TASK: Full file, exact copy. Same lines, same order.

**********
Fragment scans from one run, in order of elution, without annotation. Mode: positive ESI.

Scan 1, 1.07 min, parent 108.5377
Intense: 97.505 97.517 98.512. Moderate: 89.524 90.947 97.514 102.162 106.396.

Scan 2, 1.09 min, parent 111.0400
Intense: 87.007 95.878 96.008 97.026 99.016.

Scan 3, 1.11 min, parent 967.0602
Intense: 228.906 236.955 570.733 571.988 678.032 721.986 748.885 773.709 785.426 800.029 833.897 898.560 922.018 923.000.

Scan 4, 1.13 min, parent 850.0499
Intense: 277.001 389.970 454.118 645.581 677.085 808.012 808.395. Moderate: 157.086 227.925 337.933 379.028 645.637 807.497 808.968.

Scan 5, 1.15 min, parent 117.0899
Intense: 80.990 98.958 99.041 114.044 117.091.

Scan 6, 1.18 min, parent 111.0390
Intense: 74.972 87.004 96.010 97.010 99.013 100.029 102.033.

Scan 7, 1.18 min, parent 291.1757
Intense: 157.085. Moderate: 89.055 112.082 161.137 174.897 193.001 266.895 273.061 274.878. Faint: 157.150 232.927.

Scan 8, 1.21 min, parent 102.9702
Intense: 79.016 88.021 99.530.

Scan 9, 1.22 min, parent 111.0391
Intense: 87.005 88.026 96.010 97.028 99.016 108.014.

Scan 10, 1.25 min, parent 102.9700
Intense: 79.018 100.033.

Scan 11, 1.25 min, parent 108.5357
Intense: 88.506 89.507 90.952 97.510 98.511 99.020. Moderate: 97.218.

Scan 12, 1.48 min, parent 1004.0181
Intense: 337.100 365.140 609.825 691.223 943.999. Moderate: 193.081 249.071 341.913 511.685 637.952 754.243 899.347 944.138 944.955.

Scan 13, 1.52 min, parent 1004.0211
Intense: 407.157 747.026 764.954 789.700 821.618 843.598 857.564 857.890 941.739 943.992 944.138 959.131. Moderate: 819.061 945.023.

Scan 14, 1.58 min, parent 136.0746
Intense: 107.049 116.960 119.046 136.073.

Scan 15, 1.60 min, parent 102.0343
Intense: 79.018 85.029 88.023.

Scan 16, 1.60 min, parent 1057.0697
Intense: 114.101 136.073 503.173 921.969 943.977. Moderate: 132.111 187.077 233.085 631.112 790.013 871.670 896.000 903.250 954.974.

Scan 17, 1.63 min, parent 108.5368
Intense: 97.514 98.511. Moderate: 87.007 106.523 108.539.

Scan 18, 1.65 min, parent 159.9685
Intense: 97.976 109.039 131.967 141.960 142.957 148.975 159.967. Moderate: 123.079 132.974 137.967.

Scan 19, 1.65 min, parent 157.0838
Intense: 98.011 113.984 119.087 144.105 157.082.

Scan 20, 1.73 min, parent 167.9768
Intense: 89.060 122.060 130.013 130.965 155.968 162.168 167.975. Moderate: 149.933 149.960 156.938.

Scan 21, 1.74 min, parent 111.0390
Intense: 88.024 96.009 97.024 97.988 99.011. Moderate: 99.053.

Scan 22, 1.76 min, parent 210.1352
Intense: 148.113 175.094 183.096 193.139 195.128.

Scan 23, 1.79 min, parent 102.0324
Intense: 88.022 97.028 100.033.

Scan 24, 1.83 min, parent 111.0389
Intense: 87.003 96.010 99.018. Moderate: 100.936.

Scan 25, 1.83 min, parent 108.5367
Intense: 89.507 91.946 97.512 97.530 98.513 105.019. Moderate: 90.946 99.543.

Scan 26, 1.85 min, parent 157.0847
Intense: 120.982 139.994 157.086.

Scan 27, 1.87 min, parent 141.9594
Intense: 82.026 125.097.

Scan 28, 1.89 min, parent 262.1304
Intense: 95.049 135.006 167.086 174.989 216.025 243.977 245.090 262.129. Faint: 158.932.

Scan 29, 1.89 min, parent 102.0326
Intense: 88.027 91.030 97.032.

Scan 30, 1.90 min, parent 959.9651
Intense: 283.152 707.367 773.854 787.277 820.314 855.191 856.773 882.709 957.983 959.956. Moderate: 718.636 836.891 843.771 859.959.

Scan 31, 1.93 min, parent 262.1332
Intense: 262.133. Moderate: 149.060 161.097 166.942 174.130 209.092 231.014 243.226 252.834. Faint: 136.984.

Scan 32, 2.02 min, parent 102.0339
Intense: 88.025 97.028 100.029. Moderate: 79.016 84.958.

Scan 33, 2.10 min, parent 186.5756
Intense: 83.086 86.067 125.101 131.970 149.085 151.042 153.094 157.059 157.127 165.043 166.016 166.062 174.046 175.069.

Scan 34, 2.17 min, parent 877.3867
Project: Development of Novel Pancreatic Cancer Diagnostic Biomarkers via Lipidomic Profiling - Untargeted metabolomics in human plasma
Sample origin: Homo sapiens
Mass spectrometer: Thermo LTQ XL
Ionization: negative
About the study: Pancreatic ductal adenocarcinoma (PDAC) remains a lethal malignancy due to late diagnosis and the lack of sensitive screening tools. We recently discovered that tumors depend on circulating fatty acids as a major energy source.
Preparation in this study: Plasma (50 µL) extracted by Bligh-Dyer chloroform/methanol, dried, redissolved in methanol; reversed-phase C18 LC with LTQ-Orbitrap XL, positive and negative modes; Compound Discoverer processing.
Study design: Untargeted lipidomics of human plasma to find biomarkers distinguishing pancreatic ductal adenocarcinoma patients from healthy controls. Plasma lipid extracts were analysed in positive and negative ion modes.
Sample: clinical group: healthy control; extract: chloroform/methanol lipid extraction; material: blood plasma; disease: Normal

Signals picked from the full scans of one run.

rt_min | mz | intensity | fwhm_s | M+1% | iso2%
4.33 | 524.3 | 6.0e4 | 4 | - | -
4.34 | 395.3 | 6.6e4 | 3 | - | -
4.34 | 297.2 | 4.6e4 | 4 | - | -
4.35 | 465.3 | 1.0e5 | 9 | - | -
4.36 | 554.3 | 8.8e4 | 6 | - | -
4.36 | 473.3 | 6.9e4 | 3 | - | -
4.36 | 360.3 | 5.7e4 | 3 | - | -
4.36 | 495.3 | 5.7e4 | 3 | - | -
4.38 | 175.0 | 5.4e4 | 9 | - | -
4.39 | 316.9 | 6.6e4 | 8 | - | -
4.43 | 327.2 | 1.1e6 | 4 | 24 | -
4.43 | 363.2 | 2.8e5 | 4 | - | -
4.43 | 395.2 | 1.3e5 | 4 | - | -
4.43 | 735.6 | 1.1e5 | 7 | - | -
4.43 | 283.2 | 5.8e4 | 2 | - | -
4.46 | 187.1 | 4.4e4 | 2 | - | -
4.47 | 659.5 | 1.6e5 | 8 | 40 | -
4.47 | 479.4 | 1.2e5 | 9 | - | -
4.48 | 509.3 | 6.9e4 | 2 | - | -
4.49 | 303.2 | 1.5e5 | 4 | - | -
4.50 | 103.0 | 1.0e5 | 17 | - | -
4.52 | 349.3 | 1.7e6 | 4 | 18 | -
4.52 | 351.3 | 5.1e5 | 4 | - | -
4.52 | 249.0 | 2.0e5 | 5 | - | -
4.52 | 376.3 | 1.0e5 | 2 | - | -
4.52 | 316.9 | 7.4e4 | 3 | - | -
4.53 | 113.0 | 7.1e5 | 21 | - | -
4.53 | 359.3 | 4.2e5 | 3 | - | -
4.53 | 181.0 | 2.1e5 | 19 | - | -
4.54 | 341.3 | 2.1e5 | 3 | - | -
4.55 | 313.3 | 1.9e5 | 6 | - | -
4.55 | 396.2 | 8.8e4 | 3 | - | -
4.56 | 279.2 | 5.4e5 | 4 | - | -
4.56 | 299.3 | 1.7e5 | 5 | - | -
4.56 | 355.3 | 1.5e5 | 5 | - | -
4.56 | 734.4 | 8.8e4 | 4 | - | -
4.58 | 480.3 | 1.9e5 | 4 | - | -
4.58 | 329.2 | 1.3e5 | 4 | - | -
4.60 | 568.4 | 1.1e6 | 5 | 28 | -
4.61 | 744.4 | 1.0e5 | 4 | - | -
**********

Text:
Fragment scans from one run, in order of elution, without annotation. Mode: positive ESI.

Scan 1, 1.07 min, parent 108.5377
Intense: 97.505 97.517 98.512. Moderate: 89.524 90.947 97.514 102.162 106.396.

Scan 2, 1.09 min, parent 111.0400
Intense: 87.007 95.878 96.008 97.026 99.016.

Scan 3, 1.11 min, parent 967.0602
Intense: 228.906 236.955 570.733 571.988 678.032 721.986 748.885 773.709 785.426 800.029 833.897 898.560 922.018 923.000.

Scan 4, 1.13 min, parent 850.0499
Intense: 277.001 389.970 454.118 645.581 677.085 808.012 808.395. Moderate: 157.086 227.925 337.933 379.028 645.637 807.497 808.968.

Scan 5, 1.15 min, parent 117.0899
Intense: 80.990 98.958 99.041 114.044 117.091.

Scan 6, 1.18 min, parent 111.0390
Intense: 74.972 87.004 96.010 97.010 99.013 100.029 102.033.

Scan 7, 1.18 min, parent 291.1757
Intense: 157.085. Moderate: 89.055 112.082 161.137 174.897 193.001 266.895 273.061 274.878. Faint: 157.150 232.927.

Scan 8, 1.21 min, parent 102.9702
Intense: 79.016 88.021 99.530.

Scan 9, 1.22 min, parent 111.0391
Intense: 87.005 88.026 96.010 97.028 99.016 108.014.

Scan 10, 1.25 min, parent 102.9700
Intense: 79.018 100.033.

Scan 11, 1.25 min, parent 108.5357
Intense: 88.506 89.507 90.952 97.510 98.511 99.020. Moderate: 97.218.

Scan 12, 1.48 min, parent 1004.0181
Intense: 337.100 365.140 609.825 691.223 943.999. Moderate: 193.081 249.071 341.913 511.685 637.952 754.243 899.347 944.138 944.955.

Scan 13, 1.52 min, parent 1004.0211
Intense: 407.157 747.026 764.954 789.700 821.618 843.598 857.564 857.890 941.739 943.992 944.138 959.131. Moderate: 819.061 945.023.

Scan 14, 1.58 min, parent 136.0746
Intense: 107.049 116.960 119.046 136.073.

Scan 15, 1.60 min, parent 102.0343
Intense: 79.018 85.029 88.023.

Scan 16, 1.60 min, parent 1057.0697
Intense: 114.101 136.073 503.173 921.969 943.977. Moderate: 132.111 187.077 233.085 631.112 790.013 871.670 896.000 903.250 954.974.

Scan 17, 1.63 min, parent 108.5368
Intense: 97.514 98.511. Moderate: 87.007 106.523 108.539.

Scan 18, 1.65 min, parent 159.9685
Intense: 97.976 109.039 131.967 141.960 142.957 148.975 159.967. Moderate: 123.079 132.974 137.967.

Scan 19, 1.65 min, parent 157.0838
Intense: 98.011 113.984 119.087 144.105 157.082.

Scan 20, 1.73 min, parent 167.9768
Intense: 89.060 122.060 130.013 130.965 155.968 162.168 167.975. Moderate: 149.933 149.960 156.938.

Scan 21, 1.74 min, parent 111.0390
Intense: 88.024 96.009 97.024 97.988 99.011. Moderate: 99.053.

Scan 22, 1.76 min, parent 210.1352
Intense: 148.113 175.094 183.096 193.139 195.128.

Scan 23, 1.79 min, parent 102.0324
Intense: 88.022 97.028 100.033.

Scan 24, 1.83 min, parent 111.0389
Intense: 87.003 96.010 99.018. Moderate: 100.936.

Scan 25, 1.83 min, parent 108.5367
Intense: 89.507 91.946 97.512 97.530 98.513 105.019. Moderate: 90.946 99.543.

Scan 26, 1.85 min, parent 157.0847
Intense: 120.982 139.994 157.086.

Scan 27, 1.87 min, parent 141.9594
Intense: 82.026 125.097.

Scan 28, 1.89 min, parent 262.1304
Intense: 95.049 135.006 167.086 174.989 216.025 243.977 245.090 262.129. Faint: 158.932.

Scan 29, 1.89 min, parent 102.0326
Intense: 88.027 91.030 97.032.

Scan 30, 1.90 min, parent 959.9651
Intense: 283.152 707.367 773.854 787.277 820.314 855.191 856.773 882.709 957.983 959.956. Moderate: 718.636 836.891 843.771 859.959.

Scan 31, 1.93 min, parent 262.1332
Intense: 262.133. Moderate: 149.060 161.097 166.942 174.130 209.092 231.014 243.226 252.834. Faint: 136.984.

Scan 32, 2.02 min, parent 102.0339
Intense: 88.025 97.028 100.029. Moderate: 79.016 84.958.

Scan 33, 2.10 min, parent 186.5756
Intense: 83.086 86.067 125.101 131.970 149.085 151.042 153.094 157.059 157.127 165.043 166.016 166.062 174.046 175.069.

Scan 34, 2.17 min, parent 877.3867
Project: Development of Novel Pancreatic Cancer Diagnostic Biomarkers via Lipidomic Profiling - Untargeted metabolomics in human plasma
Sample origin: Homo sapiens
Mass spectrometer: Thermo LTQ XL
Ionization: negative
About the study: Pancreatic ductal adenocarcinoma (PDAC) remains a lethal malignancy due to late diagnosis and the lack of sensitive screening tools. We recently discovered that tumors depend on circulating fatty acids as a major energy source.
Preparation in this study: Plasma (50 µL) extracted by Bligh-Dyer chloroform/methanol, dried, redissolved in methanol; reversed-phase C18 LC with LTQ-Orbitrap XL, positive and negative modes; Compound Discoverer processing.
Study design: Untargeted lipidomics of human plasma to find biomarkers distinguishing pancreatic ductal adenocarcinoma patients from healthy controls. Plasma lipid extracts were analysed in positive and negative ion modes.
Sample: clinical group: healthy control; extract: chloroform/methanol lipid extraction; material: blood plasma; disease: Normal

Signals picked from the full scans of one run.

rt_min | mz | intensity | fwhm_s | M+1% | iso2%
4.33 | 524.3 | 6.0e4 | 4 | - | -
4.34 | 395.3 | 6.6e4 | 3 | - | -
4.34 | 297.2 | 4.6e4 | 4 | - | -
4.35 | 465.3 | 1.0e5 | 9 | - | -
4.36 | 554.3 | 8.8e4 | 6 | - | -
4.36 | 473.3 | 6.9e4 | 3 | - | -
4.36 | 360.3 | 5.7e4 | 3 | - | -
4.36 | 495.3 | 5.7e4 | 3 | - | -
4.38 | 175.0 | 5.4e4 | 9 | - | -
4.39 | 316.9 | 6.6e4 | 8 | - | -
4.43 | 327.2 | 1.1e6 | 4 | 24 | -
4.43 | 363.2 | 2.8e5 | 4 | - | -
4.43 | 395.2 | 1.3e5 | 4 | - | -
4.43 | 735.6 | 1.1e5 | 7 | - | -
4.43 | 283.2 | 5.8e4 | 2 | - | -
4.46 | 187.1 | 4.4e4 | 2 | - | -
4.47 | 659.5 | 1.6e5 | 8 | 40 | -
4.47 | 479.4 | 1.2e5 | 9 | - | -
4.48 | 509.3 | 6.9e4 | 2 | - | -
4.49 | 303.2 | 1.5e5 | 4 | - | -
4.50 | 103.0 | 1.0e5 | 17 | - | -
4.52 | 349.3 | 1.7e6 | 4 | 18 | -
4.52 | 351.3 | 5.1e5 | 4 | - | -
4.52 | 249.0 | 2.0e5 | 5 | - | -
4.52 | 376.3 | 1.0e5 | 2 | - | -
4.52 | 316.9 | 7.4e4 | 3 | - | -
4.53 | 113.0 | 7.1e5 | 21 | - | -
4.53 | 359.3 | 4.2e5 | 3 | - | -
4.53 | 181.0 | 2.1e5 | 19 | - | -
4.54 | 341.3 | 2.1e5 | 3 | - | -
4.55 | 313.3 | 1.9e5 | 6 | - | -
4.55 | 396.2 | 8.8e4 | 3 | - | -
4.56 | 279.2 | 5.4e5 | 4 | - | -
4.56 | 299.3 | 1.7e5 | 5 | - | -
4.56 | 355.3 | 1.5e5 | 5 | - | -
4.56 | 734.4 | 8.8e4 | 4 | - | -
4.58 | 480.3 | 1.9e5 | 4 | - | -
4.58 | 329.2 | 1.3e5 | 4 | - | -
4.60 | 568.4 | 1.1e6 | 5 | 28 | -
4.61 | 744.4 | 1.0e5 | 4 | - | -